There seems to be a lot of talking past one another in this flap, but that isn't surprising since that has been going on for years in such debates. The fact remains, though, that if you are an atheist writing about the faults you perceive in religion, there is going to be a suspicion among many (including your potential audience, unless you are satisfied simply turning a profit while preaching to the choir) that you just "hate" God, or have some personal hang-up over religion, which is going to harm the credibility of your critique. To actually come out and make blanket assertions in an acerbic tone against people of faith may get you in the news and sell books, but what does it do for the message? Why should those already skeptical of your motives look past those remarks to see if there is something of substance in your work?

I am not suggesting one has to be timid, but there is more to this issue than has been trivialized in the media and the blogosphere. By all means, stand up against ignorance and intolerance, but always be careful to mind your own faults. I cannot tell you how often I have run across people online who are proud to declare their atheism, but they themselves are ignorant and to some degree intolerant! I am reminded of the saying that before you criticize someone else's position, you should be able to state it to their satisfaction. And yet how many people who want to defend the intellectual heritage of atheism simply say (likely a less sophisticated version of the following) - "Religion is just fairy tails and wishful thinking, unfounded in reason and unsupported by evidence, hence as a rational person I simply dismiss all religion and anything invoking or celebrating sacred traditions." And that's it.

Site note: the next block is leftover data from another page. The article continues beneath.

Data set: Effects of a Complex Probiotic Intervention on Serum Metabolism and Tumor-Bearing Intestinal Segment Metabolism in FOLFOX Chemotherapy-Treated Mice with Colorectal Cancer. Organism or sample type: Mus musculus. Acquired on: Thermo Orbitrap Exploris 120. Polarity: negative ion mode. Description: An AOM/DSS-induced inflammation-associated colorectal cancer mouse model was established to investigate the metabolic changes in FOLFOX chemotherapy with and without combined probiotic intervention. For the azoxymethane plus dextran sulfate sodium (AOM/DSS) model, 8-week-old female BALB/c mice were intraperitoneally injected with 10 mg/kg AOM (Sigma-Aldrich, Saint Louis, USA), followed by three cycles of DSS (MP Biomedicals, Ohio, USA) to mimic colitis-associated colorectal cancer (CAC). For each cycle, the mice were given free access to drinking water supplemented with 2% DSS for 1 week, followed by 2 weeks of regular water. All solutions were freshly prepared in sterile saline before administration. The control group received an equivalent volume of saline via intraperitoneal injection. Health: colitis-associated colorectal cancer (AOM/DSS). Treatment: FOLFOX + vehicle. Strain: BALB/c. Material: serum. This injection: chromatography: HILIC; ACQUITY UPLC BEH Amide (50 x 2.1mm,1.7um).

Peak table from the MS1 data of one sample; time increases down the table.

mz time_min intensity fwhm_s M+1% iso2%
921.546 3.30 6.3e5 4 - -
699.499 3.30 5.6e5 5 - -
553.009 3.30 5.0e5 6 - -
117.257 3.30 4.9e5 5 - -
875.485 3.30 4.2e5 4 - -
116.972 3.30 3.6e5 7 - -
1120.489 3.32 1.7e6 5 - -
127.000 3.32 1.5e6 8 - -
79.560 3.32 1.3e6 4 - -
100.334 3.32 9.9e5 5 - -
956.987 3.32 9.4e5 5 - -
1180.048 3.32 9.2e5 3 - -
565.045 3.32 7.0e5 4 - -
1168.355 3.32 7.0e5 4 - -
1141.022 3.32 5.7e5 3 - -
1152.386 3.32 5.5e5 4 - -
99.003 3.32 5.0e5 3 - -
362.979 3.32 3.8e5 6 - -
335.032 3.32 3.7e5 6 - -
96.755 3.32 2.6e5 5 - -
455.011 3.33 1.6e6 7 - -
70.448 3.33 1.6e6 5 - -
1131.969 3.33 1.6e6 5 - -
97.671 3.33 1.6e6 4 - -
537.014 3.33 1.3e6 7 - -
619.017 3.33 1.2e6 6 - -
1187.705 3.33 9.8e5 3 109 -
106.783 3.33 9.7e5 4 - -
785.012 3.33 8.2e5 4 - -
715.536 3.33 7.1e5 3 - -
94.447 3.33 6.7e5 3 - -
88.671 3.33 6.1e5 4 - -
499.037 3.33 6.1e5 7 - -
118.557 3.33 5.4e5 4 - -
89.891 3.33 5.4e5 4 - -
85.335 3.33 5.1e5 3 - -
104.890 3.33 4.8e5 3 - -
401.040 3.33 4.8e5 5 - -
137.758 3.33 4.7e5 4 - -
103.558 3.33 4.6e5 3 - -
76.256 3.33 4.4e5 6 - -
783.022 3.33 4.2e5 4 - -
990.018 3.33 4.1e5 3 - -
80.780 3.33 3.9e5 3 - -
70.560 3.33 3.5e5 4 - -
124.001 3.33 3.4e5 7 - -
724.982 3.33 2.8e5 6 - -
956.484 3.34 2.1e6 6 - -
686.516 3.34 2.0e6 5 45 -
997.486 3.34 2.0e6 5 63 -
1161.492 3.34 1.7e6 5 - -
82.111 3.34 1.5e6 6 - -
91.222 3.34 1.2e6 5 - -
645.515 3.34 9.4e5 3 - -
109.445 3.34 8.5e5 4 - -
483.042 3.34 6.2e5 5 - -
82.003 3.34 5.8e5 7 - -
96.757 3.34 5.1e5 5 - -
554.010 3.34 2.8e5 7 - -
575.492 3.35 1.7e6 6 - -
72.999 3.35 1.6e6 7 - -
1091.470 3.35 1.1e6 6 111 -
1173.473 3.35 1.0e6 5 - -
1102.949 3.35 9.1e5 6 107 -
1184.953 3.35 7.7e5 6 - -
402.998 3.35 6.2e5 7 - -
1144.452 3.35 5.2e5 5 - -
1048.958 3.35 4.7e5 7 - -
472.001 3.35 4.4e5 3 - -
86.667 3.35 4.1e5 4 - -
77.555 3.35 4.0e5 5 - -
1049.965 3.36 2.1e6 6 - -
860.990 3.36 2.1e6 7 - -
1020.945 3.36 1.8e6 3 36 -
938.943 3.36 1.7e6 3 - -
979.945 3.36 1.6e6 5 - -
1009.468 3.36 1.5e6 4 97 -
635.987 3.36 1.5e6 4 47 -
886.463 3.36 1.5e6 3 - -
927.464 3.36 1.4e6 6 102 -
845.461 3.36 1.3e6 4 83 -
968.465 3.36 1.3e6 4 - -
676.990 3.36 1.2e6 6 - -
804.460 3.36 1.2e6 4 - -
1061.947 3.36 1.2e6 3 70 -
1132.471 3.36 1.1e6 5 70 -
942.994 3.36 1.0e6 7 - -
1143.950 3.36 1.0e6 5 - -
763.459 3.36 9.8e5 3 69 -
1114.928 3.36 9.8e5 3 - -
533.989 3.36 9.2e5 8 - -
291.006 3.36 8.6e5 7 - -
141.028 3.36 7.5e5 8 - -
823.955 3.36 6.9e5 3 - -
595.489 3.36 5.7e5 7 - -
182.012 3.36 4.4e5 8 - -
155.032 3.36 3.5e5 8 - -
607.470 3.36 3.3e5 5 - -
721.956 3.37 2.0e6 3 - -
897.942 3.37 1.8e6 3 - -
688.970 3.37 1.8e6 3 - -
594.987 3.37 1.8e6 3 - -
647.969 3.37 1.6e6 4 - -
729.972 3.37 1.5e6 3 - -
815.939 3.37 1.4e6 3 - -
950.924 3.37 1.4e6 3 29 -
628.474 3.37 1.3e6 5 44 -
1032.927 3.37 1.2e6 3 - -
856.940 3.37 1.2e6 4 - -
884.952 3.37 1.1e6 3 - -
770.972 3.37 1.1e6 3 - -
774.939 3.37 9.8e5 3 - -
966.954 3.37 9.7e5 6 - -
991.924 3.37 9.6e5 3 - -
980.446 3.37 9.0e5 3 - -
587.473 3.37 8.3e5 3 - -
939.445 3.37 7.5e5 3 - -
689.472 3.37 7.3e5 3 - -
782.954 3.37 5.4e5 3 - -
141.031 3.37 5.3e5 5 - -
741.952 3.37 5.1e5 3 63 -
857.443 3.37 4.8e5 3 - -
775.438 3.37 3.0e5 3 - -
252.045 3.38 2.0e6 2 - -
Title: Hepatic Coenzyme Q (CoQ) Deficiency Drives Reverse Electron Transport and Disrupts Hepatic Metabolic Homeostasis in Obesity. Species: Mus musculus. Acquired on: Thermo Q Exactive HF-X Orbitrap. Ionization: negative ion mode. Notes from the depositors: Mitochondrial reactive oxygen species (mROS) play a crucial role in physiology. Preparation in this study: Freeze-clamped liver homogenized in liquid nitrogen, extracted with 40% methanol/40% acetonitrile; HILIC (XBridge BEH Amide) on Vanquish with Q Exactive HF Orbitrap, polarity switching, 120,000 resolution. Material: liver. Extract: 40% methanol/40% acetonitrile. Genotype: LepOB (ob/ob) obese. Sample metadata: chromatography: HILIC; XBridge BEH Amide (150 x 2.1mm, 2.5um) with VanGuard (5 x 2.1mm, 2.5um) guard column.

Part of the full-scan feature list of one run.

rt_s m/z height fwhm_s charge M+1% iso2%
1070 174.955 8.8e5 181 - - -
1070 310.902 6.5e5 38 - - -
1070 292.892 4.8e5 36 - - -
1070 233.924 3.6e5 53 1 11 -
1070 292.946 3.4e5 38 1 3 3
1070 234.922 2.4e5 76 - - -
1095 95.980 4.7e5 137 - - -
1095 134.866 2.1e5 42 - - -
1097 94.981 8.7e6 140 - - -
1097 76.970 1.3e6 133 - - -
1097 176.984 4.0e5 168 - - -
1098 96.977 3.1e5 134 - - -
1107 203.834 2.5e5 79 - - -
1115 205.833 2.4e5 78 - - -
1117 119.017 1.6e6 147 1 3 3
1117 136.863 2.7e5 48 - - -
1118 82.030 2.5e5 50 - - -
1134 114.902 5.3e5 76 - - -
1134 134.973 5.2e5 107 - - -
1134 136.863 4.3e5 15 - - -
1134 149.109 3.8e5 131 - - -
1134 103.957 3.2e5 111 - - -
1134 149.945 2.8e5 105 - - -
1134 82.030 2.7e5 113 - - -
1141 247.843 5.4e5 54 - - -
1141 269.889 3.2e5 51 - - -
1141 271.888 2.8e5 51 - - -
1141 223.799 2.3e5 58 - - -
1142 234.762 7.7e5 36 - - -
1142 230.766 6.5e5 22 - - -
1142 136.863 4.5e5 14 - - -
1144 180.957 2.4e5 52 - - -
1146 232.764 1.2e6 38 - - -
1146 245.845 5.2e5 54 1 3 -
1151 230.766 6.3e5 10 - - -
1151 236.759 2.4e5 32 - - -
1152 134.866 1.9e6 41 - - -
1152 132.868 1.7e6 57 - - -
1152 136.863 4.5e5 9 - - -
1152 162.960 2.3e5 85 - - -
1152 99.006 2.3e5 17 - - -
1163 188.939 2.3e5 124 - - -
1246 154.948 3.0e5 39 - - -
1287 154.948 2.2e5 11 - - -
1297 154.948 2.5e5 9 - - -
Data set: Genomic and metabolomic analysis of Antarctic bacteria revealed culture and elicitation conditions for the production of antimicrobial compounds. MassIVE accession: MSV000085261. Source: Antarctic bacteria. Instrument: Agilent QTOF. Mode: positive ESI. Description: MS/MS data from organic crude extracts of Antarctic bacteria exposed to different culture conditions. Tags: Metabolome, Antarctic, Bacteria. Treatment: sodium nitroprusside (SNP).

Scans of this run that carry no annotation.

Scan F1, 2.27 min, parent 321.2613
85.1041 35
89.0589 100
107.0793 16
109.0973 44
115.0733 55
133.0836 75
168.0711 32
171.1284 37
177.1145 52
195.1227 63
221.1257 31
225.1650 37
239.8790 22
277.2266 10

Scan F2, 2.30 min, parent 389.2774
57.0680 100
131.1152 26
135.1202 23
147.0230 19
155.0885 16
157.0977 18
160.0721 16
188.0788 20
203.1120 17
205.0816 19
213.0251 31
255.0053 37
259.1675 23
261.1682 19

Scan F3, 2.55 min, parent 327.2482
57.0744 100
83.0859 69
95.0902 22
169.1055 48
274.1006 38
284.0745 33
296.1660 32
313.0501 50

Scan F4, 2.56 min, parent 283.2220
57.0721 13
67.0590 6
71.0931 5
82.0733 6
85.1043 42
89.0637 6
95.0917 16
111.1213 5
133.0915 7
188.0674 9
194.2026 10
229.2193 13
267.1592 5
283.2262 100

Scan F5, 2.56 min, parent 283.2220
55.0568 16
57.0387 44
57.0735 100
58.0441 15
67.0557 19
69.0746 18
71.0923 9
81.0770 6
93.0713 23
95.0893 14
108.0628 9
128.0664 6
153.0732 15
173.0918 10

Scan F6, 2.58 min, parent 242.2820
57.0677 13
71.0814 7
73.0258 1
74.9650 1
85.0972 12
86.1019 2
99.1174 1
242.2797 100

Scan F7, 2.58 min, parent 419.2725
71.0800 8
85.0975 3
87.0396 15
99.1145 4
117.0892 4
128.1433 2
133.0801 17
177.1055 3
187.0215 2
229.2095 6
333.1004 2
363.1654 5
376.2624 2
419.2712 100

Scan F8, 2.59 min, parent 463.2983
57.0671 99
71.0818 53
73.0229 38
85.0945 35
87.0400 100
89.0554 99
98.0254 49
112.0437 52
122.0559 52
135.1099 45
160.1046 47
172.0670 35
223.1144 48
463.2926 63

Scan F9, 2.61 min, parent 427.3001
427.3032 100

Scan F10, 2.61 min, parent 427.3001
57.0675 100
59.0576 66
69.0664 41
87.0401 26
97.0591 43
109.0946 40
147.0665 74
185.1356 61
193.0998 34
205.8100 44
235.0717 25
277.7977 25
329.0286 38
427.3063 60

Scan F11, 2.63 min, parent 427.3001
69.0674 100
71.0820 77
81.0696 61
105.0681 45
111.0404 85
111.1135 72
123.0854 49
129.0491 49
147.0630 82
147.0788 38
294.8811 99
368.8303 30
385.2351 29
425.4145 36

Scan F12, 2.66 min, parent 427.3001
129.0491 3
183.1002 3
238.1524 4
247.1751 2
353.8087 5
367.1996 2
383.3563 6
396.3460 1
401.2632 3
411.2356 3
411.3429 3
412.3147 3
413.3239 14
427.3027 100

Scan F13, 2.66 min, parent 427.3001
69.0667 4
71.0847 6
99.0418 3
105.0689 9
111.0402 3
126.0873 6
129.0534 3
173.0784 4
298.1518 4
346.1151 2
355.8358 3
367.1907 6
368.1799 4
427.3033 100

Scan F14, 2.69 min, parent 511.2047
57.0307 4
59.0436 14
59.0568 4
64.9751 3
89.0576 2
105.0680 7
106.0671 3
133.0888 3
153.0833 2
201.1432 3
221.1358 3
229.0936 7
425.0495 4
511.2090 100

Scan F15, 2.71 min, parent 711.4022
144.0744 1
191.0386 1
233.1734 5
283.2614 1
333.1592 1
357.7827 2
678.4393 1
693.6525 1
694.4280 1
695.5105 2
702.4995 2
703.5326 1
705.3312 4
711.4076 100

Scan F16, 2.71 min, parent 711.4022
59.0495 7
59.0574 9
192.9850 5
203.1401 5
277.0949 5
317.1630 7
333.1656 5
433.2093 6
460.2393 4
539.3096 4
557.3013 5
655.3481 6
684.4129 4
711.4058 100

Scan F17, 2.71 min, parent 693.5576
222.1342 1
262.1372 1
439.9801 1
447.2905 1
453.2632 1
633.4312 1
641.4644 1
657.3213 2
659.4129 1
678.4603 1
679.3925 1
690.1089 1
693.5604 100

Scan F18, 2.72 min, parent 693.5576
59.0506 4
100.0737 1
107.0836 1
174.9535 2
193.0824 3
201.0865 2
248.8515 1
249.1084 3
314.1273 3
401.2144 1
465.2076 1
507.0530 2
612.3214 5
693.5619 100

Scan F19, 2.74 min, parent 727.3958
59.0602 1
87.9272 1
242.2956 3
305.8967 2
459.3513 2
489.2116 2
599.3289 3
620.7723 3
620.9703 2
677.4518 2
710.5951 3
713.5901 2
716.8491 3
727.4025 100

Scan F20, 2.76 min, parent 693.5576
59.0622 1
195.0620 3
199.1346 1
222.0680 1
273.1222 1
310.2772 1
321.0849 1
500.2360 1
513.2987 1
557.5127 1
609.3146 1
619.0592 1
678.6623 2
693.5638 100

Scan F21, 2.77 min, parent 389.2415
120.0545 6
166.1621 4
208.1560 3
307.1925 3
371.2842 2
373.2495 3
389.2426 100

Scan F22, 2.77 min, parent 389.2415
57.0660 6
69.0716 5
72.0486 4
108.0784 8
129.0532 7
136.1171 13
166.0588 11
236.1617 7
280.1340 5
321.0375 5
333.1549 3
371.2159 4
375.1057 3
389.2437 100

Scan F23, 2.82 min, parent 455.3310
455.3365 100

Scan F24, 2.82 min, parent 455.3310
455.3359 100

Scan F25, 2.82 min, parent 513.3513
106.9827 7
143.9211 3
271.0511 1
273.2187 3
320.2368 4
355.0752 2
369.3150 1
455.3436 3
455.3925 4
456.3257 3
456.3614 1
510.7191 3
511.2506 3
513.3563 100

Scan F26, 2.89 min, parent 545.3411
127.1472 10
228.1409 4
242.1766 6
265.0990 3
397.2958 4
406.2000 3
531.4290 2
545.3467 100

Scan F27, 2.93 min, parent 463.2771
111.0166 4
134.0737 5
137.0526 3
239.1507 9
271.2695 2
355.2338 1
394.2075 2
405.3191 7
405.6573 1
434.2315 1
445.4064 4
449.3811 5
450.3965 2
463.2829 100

But that isn't it. At least not if you want to have a meaningful part in the discussion. Ideas about the nature of existence are not limited to simple dichotomies. Theology, religion, and spirituality don't fit neatly in the lines. The issue of whether there is an anthropomorphic Creator Being who engages in miraculous interventions, has a political agenda, and judges whether our consciousness persist or not after death (and if so in either in paradise or damnation), is not the sum of religion. As I've previously written:

Religion is the mediation of cultural knowledge and spiritual awareness, but it is typically identified by association with certain descriptive features, such as:

  • involves ceremonies commemorating/sanctioning events like birth, marriage, death
  • involves belief in supernaturalism
  • involves a code of conduct
  • involves a belief about what happens when our bodies die
  • involves belief in a God
  • involves a meatphysical explanation of the universe
  • involves a set of beliefs about the purpose or meaning of life
  • involves a set of beliefs that are poorly supported by generally accepted factual knowledge
  • involves a set of beliefs that are strongly supported by generally accepted factual knowledge

Depending on who you ask, some combination of these features are either necessary or sufficient to deem a particular institution or group a religion. Part of the rejection of religion from certain atheists comes from bias towards one or more of these features, which are often taken to be representative of virtually all religions. This includes a need to try to malign or discredit practices associated with religion, such as meditation, prayer, use of religious symbols, etc.

This list was not meant to be exhaustive, but I think it does help to illustrate a fraction of the complexity of what is often put together under the umbrella term "religion". The point isn't to try to get atheists to be religious (but that wouldn't hurt either). Rather, it is to ask that if one is going to engage in such dialog, one should be as informed and open-minded as possible in order to make useful and productive contributions, not just more haughty dismissiveness. Those who continue to produce more heat and smoke than actual light are culpable in perpetuating harmful stereotypes about nontheists, not just those who deliberately malign them.


  1. Very interesting post I think you have hit on several key issues with it and I myself seem to be thinking along the same lines these days.